Climate and Dynamics
The European heat wave 2003: Early indicators from multisensoral microwave remote sensing?
Article first published online: 4 MAR 2009
Copyright 2009 by the American Geophysical Union.
Journal of Geophysical Research: Atmospheres (1984–2012)
Volume 114, Issue D5, 16 March 2009
How to Cite
2009), The European heat wave 2003: Early indicators from multisensoral microwave remote sensing? J. Geophys. Res., 114, D05103, doi:10.1029/2008JD010533., , and (
- Issue published online: 4 MAR 2009
- Article first published online: 4 MAR 2009
- Manuscript Accepted: 21 NOV 2008
- Manuscript Revised: 25 SEP 2008
- Manuscript Received: 3 JUN 2008
- heat wave;
- climate change;
- soil moisture;
- microwave remote sensing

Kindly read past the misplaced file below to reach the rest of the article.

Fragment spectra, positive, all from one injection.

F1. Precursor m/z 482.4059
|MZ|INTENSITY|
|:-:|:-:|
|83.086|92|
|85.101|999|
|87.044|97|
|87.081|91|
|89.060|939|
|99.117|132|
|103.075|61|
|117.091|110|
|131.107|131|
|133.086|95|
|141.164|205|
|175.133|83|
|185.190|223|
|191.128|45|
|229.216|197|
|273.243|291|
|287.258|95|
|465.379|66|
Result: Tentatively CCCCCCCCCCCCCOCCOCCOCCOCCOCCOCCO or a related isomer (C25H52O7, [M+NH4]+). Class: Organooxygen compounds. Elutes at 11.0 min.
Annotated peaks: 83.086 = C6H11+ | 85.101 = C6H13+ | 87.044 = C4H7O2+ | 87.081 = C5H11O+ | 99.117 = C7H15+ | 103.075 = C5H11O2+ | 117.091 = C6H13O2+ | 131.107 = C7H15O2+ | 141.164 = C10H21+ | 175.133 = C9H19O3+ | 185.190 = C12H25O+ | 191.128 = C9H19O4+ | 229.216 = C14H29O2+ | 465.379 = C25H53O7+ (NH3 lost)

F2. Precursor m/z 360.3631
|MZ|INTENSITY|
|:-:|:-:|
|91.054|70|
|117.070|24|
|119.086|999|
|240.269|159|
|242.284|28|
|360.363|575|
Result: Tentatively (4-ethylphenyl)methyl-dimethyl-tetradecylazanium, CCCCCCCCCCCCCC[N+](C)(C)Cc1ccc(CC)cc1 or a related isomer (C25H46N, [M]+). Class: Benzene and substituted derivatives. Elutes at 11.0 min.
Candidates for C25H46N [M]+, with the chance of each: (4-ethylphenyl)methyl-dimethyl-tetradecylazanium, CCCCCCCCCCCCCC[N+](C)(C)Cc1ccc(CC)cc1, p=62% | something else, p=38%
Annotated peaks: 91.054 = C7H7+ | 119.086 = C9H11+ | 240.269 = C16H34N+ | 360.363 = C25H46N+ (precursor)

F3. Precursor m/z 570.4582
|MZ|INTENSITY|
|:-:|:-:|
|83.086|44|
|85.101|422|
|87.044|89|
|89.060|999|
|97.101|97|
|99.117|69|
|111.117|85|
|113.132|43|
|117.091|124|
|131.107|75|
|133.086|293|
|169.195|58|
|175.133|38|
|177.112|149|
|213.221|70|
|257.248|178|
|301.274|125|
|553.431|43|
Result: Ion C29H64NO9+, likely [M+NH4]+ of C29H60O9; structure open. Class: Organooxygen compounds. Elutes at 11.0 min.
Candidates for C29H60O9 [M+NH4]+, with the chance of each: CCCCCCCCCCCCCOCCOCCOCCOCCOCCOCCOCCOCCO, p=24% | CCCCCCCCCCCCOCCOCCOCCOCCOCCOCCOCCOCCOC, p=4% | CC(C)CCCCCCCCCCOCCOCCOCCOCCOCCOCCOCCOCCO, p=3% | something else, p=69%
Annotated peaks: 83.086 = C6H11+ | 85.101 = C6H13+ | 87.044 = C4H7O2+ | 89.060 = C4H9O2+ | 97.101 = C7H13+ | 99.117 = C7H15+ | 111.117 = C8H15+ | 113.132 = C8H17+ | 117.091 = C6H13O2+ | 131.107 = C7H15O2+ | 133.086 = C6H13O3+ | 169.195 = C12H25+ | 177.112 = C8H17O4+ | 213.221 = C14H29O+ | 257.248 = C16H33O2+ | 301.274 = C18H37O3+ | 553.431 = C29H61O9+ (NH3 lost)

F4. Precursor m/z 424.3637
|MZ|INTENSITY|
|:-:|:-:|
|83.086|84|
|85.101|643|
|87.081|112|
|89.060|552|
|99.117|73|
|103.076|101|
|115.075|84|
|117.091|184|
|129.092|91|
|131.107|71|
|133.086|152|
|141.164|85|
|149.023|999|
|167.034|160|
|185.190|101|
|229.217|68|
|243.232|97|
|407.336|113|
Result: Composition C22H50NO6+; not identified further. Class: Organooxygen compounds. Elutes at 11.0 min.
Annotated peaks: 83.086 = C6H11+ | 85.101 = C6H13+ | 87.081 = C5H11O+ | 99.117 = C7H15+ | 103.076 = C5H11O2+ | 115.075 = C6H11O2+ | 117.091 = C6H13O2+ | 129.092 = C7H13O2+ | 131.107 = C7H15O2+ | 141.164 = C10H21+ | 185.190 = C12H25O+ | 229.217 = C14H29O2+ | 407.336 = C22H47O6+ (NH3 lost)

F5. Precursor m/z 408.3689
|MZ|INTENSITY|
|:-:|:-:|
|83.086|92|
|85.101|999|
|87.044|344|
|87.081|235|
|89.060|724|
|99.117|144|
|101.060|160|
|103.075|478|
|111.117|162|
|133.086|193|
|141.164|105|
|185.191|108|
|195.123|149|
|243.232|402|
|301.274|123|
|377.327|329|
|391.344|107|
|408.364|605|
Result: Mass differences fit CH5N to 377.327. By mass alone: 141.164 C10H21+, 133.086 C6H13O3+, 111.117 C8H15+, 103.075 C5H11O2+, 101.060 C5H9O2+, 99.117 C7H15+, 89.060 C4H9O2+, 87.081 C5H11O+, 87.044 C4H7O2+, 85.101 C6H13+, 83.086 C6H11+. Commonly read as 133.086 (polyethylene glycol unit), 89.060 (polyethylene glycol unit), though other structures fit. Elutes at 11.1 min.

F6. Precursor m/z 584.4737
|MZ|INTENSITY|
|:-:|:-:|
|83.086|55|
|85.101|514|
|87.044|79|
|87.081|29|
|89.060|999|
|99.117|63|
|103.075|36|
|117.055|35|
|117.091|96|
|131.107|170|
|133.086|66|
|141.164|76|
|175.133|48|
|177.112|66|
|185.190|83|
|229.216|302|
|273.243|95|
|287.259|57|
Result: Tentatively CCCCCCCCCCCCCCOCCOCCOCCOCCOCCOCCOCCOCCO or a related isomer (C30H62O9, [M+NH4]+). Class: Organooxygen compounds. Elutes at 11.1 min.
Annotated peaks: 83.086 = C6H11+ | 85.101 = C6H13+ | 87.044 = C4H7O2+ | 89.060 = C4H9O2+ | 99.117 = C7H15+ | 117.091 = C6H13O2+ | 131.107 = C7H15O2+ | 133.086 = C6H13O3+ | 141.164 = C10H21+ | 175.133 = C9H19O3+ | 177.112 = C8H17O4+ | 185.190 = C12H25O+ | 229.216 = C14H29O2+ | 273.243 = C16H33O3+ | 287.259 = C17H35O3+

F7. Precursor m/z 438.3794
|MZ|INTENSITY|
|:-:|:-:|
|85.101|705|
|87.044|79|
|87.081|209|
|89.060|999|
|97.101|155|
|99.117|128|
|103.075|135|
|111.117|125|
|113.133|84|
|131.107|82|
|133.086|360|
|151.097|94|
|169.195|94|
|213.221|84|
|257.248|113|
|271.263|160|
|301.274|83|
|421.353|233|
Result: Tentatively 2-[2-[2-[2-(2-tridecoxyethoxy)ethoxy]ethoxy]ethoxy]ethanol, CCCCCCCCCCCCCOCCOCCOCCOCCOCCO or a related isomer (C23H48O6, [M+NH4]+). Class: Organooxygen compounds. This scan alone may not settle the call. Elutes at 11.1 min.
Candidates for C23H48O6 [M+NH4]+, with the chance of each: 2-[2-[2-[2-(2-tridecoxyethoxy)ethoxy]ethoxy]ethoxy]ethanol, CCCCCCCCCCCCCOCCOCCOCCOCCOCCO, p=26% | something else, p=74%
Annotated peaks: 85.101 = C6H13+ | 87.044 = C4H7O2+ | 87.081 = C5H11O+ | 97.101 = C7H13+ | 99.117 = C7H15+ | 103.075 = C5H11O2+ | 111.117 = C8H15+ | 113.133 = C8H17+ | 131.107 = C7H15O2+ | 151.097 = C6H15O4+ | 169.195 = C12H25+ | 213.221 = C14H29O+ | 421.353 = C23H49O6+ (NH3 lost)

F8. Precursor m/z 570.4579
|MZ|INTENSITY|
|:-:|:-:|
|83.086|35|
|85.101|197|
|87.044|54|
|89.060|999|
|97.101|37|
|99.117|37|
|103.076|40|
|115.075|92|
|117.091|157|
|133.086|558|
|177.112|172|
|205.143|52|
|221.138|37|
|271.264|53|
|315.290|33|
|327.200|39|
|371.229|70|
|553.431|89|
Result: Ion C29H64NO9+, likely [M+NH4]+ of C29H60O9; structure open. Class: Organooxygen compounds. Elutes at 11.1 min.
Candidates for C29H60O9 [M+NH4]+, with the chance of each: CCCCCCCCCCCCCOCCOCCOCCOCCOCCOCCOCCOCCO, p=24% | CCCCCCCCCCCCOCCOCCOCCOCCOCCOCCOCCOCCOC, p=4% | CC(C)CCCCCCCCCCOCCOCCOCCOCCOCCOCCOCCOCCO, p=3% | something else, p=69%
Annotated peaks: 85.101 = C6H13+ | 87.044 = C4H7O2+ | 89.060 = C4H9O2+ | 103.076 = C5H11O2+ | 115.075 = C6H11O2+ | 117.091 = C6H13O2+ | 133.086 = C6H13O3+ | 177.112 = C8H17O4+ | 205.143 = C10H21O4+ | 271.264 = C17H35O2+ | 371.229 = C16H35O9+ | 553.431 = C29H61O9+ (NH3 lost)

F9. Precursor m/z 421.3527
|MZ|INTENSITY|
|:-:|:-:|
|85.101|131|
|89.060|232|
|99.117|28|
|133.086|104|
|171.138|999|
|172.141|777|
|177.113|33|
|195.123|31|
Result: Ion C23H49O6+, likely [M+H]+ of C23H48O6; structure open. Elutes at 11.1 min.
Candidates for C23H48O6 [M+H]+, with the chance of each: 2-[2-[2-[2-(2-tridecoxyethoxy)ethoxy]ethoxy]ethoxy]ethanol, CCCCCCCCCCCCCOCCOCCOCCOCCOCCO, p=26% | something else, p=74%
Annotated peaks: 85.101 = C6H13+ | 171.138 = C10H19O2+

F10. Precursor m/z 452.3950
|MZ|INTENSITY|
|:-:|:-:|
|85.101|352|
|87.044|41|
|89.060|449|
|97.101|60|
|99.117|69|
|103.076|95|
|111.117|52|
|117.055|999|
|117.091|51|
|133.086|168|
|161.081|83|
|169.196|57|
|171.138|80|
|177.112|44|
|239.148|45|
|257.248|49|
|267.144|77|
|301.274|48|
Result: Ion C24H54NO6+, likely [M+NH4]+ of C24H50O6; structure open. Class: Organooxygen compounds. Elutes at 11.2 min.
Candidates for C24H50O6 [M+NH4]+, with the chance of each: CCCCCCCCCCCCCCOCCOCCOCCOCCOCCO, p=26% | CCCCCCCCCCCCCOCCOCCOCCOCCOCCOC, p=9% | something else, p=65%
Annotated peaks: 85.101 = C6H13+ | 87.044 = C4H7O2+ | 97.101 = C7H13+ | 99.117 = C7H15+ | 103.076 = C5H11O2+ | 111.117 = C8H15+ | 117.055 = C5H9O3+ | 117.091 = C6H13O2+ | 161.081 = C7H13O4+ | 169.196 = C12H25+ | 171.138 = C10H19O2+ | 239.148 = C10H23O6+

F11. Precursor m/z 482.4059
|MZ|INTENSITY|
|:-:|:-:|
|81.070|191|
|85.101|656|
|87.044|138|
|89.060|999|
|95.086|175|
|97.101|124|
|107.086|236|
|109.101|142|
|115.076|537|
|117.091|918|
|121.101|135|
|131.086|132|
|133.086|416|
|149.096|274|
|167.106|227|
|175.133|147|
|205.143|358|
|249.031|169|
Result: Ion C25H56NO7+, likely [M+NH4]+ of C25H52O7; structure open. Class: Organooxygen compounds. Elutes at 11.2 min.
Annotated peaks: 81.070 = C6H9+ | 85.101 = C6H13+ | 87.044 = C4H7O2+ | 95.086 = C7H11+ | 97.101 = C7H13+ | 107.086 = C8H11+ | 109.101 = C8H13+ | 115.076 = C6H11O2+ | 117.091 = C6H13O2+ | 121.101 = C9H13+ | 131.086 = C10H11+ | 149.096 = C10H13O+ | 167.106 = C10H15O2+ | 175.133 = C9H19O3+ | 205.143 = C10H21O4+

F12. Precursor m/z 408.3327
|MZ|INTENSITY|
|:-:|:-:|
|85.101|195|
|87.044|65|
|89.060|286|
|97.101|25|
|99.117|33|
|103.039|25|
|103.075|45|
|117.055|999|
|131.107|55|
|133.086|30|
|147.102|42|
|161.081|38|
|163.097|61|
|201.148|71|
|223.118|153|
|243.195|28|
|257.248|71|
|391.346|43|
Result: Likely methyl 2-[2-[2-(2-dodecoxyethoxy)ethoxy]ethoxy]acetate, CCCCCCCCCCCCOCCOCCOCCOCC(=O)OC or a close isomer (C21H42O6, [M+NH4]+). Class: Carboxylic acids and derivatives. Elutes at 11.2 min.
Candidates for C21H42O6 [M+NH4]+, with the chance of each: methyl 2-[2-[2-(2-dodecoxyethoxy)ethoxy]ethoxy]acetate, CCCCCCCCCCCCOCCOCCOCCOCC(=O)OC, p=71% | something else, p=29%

An extreme heat wave affected large parts of Europe in 2003 with severe socioeconomic impacts. The extreme warm weather conditions lasted over a couple of months with positive temperature anomalies of 5°C for large parts of Europe. Simulations of the event using regional climate models revealed that a pronounced precipitation deficit in the beginning of the year, together with an early onset of the vegetation, resulted in a severe deficit of the soil water content. This amplified the course of the heat wave due to an increasing sensible heat flux from the land surface. The monitoring of temporal and spatial dynamics of soil water content can be accomplished using remote-sensing-based techniques. The present paper addresses the question whether there have been early indicators for the low soil water content using either physically based land surface modeling or remote-sensing-based monitoring techniques. The course of the spring surface soil moisture evolution is investigated using observations from two different microwave remote sensing sensors. An intercomparison of the high-resolution data from the European ENVISAT satellite and coarse resolution data from the AMSR-E mission is made. Remote-sensing-derived soil moisture products are compared against the results from a deterministic land surface model. The model enables to relate the year 2003 anomalies to a long-term (30 years) climatology. The year 2003 remote sensing derived soil moisture dynamics is compared against a multiyear climatology. The results reveal a negative surface soil moisture anomaly in 2003. The results indicate that there was in general potential to monitor the spatial and temporal dimensions of the low surface soil water content early in 2003 using remote sensing techniques. Both remote sensing data sets indicate a consistent soil moisture decrease in early 2003. A good agreement between the observed surface soil moisture and soil moisture simulations from a land surface process model was found. An outlook to the use of remote-sensing-based soil moisture estimates for large-scale monitoring of surface soil moisture trends is given.